The first way to learn lists, is to… LEARN LISTS.
Think back to when you were at school, how did you learn to count in French, how did you learn a poem or song, how did you remember battles, chemical elements, etc.. ?
Probably by rote.
By writing down the list, time after time, after time. Very monotonous, but does get rewards.
Some lists though are quite big. So break the lists down into manageable sizes.
For example the 2 letter words could be broken into :
a) 26 mini lists each beginning with a different letter (DA, DE, DI, DO)
b) 26 mini lists each ENDING with a different letter (AR, ER, OR, UR)
c) Ignore words a child of 10 would know (and then look at the rest) e.g Ignore AM, BY, IT etc
d) Words containing JQXZ
e) Words containing 2 vowels (or 2 consonants) e.g AA, AE, AI, EA etc or CH, FY, KY etc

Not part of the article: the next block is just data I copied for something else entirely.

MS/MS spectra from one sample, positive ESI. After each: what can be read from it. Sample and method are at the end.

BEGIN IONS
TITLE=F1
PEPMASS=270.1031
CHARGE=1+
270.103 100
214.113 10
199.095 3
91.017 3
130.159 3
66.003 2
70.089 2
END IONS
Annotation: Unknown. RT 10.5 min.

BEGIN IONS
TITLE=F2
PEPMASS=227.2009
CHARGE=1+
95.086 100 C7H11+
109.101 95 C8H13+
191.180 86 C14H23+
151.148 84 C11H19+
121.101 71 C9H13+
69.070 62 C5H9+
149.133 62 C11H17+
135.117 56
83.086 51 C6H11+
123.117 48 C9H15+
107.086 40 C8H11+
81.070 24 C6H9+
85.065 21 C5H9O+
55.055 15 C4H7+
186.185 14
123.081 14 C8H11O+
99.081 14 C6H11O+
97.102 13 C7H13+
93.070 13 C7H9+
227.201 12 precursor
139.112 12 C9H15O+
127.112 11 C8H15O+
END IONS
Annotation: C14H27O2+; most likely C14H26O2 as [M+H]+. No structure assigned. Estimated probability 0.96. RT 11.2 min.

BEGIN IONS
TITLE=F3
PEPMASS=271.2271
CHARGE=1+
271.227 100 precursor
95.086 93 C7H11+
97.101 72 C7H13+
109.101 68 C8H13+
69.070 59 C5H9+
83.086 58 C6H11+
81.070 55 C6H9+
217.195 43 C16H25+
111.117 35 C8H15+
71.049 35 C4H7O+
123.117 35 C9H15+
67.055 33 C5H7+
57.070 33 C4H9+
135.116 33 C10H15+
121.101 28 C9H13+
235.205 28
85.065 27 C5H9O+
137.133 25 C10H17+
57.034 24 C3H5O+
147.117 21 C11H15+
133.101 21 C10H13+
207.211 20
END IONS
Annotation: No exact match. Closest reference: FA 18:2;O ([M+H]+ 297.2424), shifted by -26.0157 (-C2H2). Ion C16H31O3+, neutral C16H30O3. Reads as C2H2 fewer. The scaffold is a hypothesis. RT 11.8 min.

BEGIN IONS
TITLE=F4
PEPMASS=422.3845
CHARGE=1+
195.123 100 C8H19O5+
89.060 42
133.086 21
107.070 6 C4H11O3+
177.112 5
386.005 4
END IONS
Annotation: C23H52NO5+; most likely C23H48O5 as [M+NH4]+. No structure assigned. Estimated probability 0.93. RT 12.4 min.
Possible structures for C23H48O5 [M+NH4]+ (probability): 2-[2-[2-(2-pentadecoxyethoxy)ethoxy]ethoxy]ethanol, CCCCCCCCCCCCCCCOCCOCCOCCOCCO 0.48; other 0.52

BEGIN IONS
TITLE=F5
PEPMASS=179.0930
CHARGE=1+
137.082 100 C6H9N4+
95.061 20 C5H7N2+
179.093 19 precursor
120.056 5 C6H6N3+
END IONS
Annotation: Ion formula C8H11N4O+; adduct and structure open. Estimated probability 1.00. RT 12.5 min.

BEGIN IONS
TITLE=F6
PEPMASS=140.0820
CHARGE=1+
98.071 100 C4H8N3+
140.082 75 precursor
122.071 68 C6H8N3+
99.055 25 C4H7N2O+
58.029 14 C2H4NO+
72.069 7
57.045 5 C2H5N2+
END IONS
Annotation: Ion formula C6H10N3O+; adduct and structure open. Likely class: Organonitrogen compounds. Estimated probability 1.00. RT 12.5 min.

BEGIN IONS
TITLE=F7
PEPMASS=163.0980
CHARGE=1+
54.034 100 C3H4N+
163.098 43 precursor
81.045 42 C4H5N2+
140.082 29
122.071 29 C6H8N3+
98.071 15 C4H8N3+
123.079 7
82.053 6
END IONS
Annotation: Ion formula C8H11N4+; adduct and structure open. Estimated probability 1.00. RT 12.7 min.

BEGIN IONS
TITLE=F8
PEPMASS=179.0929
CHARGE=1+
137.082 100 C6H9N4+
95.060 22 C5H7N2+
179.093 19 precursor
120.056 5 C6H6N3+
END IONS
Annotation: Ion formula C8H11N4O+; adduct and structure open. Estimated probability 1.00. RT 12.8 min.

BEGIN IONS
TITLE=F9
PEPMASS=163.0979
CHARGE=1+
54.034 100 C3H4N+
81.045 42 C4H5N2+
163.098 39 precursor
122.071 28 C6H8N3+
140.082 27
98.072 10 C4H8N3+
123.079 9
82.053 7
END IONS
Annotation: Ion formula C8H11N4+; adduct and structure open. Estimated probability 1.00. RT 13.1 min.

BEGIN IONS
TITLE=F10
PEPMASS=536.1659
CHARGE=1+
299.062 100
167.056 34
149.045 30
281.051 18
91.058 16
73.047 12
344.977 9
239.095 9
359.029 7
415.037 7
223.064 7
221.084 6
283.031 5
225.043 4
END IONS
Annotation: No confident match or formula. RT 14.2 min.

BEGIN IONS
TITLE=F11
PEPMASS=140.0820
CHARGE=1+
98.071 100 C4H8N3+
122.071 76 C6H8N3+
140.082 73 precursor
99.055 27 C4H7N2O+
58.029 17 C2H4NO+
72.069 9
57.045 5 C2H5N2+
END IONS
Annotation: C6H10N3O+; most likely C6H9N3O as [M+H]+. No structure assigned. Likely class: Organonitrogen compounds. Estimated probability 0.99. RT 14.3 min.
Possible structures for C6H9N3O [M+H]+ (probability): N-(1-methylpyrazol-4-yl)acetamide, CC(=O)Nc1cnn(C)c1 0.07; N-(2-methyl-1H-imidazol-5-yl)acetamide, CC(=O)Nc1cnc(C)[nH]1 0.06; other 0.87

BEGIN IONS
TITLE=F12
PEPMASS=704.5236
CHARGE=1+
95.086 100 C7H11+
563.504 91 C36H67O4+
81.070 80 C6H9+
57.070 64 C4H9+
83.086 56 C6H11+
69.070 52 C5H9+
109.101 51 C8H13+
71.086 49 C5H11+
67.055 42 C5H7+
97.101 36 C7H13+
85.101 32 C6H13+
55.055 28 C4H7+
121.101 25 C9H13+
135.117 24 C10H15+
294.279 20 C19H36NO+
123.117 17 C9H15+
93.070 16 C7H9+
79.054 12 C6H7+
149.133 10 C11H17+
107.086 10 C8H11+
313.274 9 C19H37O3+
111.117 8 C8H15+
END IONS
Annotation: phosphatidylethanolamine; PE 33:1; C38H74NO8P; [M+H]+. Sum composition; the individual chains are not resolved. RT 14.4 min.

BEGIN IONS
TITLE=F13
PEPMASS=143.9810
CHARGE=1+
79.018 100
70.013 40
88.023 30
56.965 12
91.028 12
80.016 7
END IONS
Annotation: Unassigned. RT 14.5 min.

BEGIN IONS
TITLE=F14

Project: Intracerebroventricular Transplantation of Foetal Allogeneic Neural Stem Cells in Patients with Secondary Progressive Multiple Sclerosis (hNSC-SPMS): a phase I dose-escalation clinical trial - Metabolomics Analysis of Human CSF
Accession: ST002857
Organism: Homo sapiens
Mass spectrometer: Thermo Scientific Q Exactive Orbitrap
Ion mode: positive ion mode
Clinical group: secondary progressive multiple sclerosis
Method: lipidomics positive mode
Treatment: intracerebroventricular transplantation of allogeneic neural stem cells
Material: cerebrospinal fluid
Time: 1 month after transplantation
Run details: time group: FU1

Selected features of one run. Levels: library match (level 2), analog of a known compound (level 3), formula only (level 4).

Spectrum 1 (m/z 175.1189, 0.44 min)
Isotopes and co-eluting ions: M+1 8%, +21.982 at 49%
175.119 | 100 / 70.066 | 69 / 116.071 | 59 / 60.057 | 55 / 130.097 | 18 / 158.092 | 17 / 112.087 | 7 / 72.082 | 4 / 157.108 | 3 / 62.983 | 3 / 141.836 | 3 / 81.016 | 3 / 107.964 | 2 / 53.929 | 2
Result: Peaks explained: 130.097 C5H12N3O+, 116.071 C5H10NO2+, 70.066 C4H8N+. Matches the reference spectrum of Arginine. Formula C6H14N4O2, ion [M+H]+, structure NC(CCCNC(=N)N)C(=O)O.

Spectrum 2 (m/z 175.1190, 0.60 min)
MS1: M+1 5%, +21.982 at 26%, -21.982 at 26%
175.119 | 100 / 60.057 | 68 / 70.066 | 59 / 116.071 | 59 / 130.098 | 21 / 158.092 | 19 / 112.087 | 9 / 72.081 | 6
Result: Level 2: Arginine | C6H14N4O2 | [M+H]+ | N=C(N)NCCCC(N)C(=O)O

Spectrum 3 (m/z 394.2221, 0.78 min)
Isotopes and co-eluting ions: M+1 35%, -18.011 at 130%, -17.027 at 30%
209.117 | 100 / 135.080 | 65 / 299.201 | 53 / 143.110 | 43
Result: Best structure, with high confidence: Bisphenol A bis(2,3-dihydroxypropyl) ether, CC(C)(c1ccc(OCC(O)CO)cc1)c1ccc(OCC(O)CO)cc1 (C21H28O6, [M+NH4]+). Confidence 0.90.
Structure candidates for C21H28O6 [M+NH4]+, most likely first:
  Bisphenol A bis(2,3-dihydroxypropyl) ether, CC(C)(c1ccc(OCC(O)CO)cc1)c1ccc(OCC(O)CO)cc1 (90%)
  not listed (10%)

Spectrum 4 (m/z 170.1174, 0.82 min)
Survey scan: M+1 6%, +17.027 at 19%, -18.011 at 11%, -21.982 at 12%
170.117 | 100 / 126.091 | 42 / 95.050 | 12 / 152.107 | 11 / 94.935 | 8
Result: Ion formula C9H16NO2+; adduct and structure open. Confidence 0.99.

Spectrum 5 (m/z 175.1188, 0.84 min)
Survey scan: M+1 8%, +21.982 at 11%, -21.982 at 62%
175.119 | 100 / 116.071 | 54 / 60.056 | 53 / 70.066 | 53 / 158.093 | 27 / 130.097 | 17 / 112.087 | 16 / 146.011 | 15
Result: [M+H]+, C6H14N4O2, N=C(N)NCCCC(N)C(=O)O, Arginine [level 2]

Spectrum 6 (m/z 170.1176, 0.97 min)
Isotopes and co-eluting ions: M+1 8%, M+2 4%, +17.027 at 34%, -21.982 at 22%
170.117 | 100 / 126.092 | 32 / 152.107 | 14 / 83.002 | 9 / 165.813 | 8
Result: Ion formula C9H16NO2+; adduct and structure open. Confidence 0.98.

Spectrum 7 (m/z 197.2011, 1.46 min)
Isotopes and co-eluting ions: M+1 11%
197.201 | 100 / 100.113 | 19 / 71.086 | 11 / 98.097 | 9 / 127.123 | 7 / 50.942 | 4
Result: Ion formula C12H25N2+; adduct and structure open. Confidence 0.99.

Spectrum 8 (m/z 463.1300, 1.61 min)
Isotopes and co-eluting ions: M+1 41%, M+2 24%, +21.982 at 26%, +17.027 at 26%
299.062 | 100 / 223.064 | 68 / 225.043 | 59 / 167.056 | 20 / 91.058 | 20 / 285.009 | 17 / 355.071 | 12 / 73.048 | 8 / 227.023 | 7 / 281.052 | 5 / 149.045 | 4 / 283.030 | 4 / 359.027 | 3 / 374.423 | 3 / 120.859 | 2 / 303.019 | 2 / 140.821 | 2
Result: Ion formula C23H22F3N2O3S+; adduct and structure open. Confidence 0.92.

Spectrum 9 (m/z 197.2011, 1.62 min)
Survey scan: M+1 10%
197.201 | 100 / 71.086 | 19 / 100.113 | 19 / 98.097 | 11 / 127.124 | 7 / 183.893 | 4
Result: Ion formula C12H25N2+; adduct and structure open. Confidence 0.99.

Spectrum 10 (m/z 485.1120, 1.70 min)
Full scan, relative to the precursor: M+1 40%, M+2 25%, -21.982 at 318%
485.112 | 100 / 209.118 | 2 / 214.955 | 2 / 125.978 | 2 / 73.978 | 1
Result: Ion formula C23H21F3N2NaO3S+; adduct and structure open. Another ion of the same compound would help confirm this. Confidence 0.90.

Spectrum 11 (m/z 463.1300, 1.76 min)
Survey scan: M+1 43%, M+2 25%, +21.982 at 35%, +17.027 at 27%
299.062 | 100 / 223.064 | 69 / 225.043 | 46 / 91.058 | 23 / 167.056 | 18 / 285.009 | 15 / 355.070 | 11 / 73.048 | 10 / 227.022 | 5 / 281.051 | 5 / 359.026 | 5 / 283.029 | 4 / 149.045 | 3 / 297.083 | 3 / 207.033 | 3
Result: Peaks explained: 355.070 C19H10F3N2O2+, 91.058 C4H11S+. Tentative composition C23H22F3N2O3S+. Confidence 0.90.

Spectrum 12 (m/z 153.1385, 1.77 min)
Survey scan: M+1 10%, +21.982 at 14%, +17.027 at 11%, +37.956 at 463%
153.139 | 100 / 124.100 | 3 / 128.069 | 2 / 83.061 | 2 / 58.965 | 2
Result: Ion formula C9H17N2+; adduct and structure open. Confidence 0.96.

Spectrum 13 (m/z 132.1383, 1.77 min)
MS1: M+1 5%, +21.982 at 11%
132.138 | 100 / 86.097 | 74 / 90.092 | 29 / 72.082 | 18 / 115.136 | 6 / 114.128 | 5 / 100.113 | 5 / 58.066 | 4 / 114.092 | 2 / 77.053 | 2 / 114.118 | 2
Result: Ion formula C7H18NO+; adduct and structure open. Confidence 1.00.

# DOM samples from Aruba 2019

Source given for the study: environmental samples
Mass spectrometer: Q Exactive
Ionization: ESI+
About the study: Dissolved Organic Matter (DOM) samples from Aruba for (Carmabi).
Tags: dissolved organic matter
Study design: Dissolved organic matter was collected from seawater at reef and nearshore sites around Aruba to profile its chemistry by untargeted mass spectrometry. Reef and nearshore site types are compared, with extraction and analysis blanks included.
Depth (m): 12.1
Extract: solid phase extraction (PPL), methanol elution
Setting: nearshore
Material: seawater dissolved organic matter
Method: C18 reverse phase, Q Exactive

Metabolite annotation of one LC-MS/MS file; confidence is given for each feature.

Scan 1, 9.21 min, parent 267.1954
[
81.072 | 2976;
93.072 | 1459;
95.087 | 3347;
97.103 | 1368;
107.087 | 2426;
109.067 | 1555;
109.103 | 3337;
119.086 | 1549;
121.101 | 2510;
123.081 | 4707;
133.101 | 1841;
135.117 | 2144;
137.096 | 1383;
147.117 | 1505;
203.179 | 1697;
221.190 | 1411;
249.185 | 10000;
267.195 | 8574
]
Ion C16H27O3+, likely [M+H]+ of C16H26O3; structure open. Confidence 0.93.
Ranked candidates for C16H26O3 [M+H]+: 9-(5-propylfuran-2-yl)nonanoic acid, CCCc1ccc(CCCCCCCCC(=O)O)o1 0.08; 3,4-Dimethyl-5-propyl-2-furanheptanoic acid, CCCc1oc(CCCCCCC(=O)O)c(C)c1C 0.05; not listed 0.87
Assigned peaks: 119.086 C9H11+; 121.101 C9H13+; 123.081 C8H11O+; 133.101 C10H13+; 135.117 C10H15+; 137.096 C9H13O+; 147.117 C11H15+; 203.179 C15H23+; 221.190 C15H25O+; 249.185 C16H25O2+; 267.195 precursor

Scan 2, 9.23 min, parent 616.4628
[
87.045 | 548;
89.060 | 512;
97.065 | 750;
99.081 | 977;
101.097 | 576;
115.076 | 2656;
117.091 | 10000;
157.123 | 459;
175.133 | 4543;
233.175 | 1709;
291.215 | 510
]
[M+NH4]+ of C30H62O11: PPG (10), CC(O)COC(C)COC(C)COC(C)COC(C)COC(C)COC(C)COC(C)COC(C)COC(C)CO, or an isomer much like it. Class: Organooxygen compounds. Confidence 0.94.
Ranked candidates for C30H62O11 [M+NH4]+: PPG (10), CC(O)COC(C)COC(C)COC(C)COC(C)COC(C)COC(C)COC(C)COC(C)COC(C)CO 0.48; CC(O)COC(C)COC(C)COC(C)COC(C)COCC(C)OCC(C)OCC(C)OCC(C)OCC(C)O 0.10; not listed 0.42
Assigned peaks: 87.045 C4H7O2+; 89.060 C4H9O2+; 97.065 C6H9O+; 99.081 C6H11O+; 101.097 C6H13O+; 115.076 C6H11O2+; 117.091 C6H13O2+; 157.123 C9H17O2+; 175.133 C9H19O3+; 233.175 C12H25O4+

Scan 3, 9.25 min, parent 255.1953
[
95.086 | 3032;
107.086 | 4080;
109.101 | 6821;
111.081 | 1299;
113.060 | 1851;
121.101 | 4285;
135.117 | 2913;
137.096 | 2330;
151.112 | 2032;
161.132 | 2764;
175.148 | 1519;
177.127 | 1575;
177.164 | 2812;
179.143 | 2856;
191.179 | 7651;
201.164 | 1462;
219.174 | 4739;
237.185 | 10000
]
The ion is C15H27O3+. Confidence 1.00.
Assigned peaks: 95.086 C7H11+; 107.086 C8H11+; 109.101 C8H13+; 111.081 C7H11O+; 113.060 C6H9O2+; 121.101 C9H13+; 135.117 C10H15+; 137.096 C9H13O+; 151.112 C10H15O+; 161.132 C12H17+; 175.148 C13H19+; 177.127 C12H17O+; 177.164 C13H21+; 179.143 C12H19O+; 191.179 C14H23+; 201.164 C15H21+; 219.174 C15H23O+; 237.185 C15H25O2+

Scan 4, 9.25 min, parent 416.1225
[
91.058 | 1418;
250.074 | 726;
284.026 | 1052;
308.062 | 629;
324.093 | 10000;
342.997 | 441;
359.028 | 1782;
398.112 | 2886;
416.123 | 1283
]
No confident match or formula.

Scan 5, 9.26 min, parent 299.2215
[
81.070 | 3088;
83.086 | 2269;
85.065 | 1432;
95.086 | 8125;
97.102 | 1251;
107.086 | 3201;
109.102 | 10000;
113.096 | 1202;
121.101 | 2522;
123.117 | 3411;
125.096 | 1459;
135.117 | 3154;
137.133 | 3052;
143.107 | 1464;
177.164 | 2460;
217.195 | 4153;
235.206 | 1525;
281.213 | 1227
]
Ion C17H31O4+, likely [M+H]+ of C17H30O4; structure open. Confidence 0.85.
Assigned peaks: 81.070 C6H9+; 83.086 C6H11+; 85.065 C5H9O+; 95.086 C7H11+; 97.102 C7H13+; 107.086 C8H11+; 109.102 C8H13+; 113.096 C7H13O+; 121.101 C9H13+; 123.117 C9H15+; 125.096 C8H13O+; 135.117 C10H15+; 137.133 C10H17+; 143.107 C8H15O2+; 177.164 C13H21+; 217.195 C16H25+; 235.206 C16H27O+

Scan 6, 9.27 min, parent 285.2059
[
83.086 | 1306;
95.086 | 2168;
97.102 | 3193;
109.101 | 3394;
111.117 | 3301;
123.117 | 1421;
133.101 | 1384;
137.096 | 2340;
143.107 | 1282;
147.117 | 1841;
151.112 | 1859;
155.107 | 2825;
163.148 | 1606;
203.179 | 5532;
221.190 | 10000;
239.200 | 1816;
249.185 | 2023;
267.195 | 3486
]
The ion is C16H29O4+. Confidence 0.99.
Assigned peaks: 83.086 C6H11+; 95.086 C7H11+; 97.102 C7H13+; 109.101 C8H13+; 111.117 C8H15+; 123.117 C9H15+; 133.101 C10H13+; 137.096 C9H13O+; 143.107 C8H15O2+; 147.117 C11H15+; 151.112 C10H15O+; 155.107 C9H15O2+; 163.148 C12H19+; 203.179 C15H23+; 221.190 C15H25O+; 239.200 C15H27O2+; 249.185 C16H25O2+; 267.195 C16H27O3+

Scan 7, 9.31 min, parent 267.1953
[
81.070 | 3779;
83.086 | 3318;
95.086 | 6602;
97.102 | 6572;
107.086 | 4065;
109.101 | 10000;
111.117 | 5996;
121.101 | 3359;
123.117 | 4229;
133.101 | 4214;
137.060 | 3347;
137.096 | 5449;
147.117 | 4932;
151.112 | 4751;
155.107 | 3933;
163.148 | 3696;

f) Musical notes (DO, RE, MI, FA etc)
g) Parts of speech (AH, ER, UM etc)
Every long list, whether it is :
- all the 2 letter words
- or the 7 letter words containing the letters of RETAIN
- or the 4 letter words containing 3 vowels (e.g AREA, EPEE, IDEA)
can all be broken in several sub-list. How you create the sub-lists is down to you.
Using the last example as a question …
Can you think of 3 different ways the 96 4 letter words containing 3 vowels can be split into sub-lists ? (Answers at the end, but do think about it before you read them)
These days many top players record the lists and play it back on the car, or the bath. You can too… every mobile phone has a recorder function these days!
Next time we will look at mnemonics.
(For those struggling with the sub-lists for the 4 letter words containing 3 vowels here are 3 sub-list ideas :
- Words starting with the same letter e.g OBIA, OOZE, OUMA etc.
- Words split by the sole consonant in the word e.g AREA, ARIA, EURO etc
- Words split by vowel make up AEE yields AGEE, AJEE, EASE etc..
There are others of course, the choice is yours)